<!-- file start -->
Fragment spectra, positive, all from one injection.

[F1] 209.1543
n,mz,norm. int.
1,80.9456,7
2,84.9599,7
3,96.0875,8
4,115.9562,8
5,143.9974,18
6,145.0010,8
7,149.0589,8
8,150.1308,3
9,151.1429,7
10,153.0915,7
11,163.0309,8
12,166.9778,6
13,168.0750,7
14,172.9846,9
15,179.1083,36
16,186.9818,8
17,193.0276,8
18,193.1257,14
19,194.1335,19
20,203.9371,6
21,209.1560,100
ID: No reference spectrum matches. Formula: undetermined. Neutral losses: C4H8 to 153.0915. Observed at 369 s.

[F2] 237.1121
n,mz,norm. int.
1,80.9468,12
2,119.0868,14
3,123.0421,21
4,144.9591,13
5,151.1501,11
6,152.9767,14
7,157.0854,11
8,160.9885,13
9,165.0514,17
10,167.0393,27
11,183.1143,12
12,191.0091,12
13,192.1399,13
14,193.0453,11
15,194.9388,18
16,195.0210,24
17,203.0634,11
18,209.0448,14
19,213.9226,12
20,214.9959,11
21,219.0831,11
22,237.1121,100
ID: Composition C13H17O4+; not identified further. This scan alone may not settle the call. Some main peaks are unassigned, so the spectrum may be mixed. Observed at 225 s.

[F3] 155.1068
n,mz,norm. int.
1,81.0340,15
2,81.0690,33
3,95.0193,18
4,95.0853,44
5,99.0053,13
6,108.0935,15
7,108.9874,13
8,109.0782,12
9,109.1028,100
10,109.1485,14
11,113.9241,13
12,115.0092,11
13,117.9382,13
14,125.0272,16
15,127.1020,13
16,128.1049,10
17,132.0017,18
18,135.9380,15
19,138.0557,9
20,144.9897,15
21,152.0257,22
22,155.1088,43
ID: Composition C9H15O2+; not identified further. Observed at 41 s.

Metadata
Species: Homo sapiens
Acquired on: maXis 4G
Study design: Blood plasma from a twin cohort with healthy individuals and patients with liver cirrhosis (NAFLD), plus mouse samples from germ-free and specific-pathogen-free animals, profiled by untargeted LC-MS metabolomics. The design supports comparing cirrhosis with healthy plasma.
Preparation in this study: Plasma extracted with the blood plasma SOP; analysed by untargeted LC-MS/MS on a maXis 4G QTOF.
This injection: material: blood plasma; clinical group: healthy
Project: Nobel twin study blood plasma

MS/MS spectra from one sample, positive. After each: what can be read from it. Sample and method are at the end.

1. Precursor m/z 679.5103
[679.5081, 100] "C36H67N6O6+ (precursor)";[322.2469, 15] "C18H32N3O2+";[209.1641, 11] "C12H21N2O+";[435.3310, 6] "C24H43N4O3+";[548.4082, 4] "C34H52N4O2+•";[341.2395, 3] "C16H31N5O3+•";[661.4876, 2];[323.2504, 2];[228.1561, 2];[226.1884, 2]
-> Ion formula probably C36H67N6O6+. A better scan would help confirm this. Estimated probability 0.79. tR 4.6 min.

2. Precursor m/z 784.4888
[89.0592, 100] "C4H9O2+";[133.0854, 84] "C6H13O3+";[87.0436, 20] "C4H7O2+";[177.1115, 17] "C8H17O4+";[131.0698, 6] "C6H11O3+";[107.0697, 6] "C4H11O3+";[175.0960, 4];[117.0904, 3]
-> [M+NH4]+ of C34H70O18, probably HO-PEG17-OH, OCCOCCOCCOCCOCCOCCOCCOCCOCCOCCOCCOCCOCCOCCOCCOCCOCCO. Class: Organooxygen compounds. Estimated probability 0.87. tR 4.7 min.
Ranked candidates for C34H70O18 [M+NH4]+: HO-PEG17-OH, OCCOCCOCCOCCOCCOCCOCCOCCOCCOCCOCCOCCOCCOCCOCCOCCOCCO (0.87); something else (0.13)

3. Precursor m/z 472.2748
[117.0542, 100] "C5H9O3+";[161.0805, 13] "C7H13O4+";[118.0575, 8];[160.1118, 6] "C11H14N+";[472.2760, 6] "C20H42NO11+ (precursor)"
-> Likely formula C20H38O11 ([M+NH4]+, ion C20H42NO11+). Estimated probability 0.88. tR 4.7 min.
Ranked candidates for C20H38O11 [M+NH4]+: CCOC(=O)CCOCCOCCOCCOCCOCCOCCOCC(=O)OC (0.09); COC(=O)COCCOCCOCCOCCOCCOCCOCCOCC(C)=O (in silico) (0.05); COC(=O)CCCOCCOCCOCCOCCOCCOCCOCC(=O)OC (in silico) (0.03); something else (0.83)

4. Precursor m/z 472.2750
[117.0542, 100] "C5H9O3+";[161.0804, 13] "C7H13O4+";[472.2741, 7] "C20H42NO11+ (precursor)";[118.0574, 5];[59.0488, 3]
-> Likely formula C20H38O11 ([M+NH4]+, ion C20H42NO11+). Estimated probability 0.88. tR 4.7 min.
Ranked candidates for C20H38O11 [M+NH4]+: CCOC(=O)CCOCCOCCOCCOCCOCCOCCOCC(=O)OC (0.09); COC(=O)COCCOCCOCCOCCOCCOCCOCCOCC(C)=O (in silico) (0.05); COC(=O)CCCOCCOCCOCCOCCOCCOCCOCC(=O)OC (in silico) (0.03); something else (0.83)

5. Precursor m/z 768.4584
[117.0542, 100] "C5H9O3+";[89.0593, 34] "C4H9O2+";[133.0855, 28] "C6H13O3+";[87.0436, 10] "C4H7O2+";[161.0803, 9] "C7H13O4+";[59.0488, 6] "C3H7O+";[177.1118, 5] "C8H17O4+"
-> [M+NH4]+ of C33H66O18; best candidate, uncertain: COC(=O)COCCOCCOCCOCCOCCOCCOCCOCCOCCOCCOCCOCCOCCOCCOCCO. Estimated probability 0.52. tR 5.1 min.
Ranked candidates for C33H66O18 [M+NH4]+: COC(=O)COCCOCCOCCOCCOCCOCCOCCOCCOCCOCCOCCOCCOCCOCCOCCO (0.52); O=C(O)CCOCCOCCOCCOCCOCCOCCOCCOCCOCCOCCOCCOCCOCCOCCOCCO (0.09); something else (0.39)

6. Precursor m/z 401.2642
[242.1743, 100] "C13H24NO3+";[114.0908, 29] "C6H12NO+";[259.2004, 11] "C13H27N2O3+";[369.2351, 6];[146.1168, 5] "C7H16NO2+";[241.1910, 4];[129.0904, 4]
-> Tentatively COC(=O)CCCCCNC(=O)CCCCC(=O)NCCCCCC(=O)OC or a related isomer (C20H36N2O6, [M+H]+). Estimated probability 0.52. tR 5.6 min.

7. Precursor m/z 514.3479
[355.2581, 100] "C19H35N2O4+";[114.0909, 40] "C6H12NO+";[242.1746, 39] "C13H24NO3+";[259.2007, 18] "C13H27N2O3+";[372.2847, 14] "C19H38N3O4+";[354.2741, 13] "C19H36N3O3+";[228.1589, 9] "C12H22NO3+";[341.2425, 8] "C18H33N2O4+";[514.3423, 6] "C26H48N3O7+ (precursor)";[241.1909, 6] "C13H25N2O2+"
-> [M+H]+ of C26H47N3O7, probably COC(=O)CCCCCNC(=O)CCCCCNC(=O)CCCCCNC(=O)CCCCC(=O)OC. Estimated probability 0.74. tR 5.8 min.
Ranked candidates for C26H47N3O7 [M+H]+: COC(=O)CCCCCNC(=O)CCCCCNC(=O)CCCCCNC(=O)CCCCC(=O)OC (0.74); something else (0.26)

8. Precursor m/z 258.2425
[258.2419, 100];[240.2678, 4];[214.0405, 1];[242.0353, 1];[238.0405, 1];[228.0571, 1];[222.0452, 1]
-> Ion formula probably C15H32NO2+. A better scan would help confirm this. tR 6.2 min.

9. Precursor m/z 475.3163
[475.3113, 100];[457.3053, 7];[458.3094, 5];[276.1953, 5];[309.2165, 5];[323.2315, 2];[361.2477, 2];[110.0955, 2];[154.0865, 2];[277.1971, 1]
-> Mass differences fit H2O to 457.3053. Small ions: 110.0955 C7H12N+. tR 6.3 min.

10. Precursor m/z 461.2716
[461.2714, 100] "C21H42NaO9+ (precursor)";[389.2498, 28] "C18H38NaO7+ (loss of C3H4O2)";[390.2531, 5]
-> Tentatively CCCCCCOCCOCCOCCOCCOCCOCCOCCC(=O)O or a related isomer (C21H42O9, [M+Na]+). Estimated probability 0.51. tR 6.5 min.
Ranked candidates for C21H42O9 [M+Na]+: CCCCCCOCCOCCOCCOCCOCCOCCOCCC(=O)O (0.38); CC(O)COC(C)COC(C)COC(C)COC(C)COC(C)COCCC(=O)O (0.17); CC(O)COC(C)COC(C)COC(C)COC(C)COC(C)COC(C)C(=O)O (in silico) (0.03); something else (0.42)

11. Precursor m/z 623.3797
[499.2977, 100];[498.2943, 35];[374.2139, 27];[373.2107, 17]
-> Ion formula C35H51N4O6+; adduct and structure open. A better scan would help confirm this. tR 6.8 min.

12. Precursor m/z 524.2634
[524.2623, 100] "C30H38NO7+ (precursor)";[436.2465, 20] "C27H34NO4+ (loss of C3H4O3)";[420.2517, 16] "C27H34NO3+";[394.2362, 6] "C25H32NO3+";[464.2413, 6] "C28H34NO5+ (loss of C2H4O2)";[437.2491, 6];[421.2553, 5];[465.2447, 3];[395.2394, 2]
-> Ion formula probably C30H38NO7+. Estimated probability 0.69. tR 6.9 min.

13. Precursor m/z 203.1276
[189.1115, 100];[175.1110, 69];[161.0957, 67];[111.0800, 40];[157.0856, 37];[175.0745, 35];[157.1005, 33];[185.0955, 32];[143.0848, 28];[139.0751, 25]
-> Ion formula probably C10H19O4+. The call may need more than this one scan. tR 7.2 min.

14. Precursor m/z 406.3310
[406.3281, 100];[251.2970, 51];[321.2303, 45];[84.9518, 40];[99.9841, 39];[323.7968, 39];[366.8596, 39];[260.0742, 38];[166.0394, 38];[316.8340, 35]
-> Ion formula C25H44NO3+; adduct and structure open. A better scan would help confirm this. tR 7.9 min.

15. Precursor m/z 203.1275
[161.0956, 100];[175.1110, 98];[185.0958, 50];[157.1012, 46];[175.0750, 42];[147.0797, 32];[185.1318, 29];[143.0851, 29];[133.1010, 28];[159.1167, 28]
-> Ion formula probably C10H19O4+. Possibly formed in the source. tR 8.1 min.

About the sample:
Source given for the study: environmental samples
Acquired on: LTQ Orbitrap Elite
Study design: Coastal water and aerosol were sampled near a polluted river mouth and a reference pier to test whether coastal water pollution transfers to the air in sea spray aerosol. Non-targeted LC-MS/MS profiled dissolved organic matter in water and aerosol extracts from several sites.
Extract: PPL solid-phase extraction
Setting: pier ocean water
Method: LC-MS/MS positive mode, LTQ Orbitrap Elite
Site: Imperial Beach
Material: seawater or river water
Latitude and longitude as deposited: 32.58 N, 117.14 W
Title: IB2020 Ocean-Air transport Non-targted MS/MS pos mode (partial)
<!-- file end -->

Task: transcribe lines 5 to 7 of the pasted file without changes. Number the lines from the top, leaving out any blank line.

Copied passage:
2,84.9599,7
3,96.0875,8
4,115.9562,8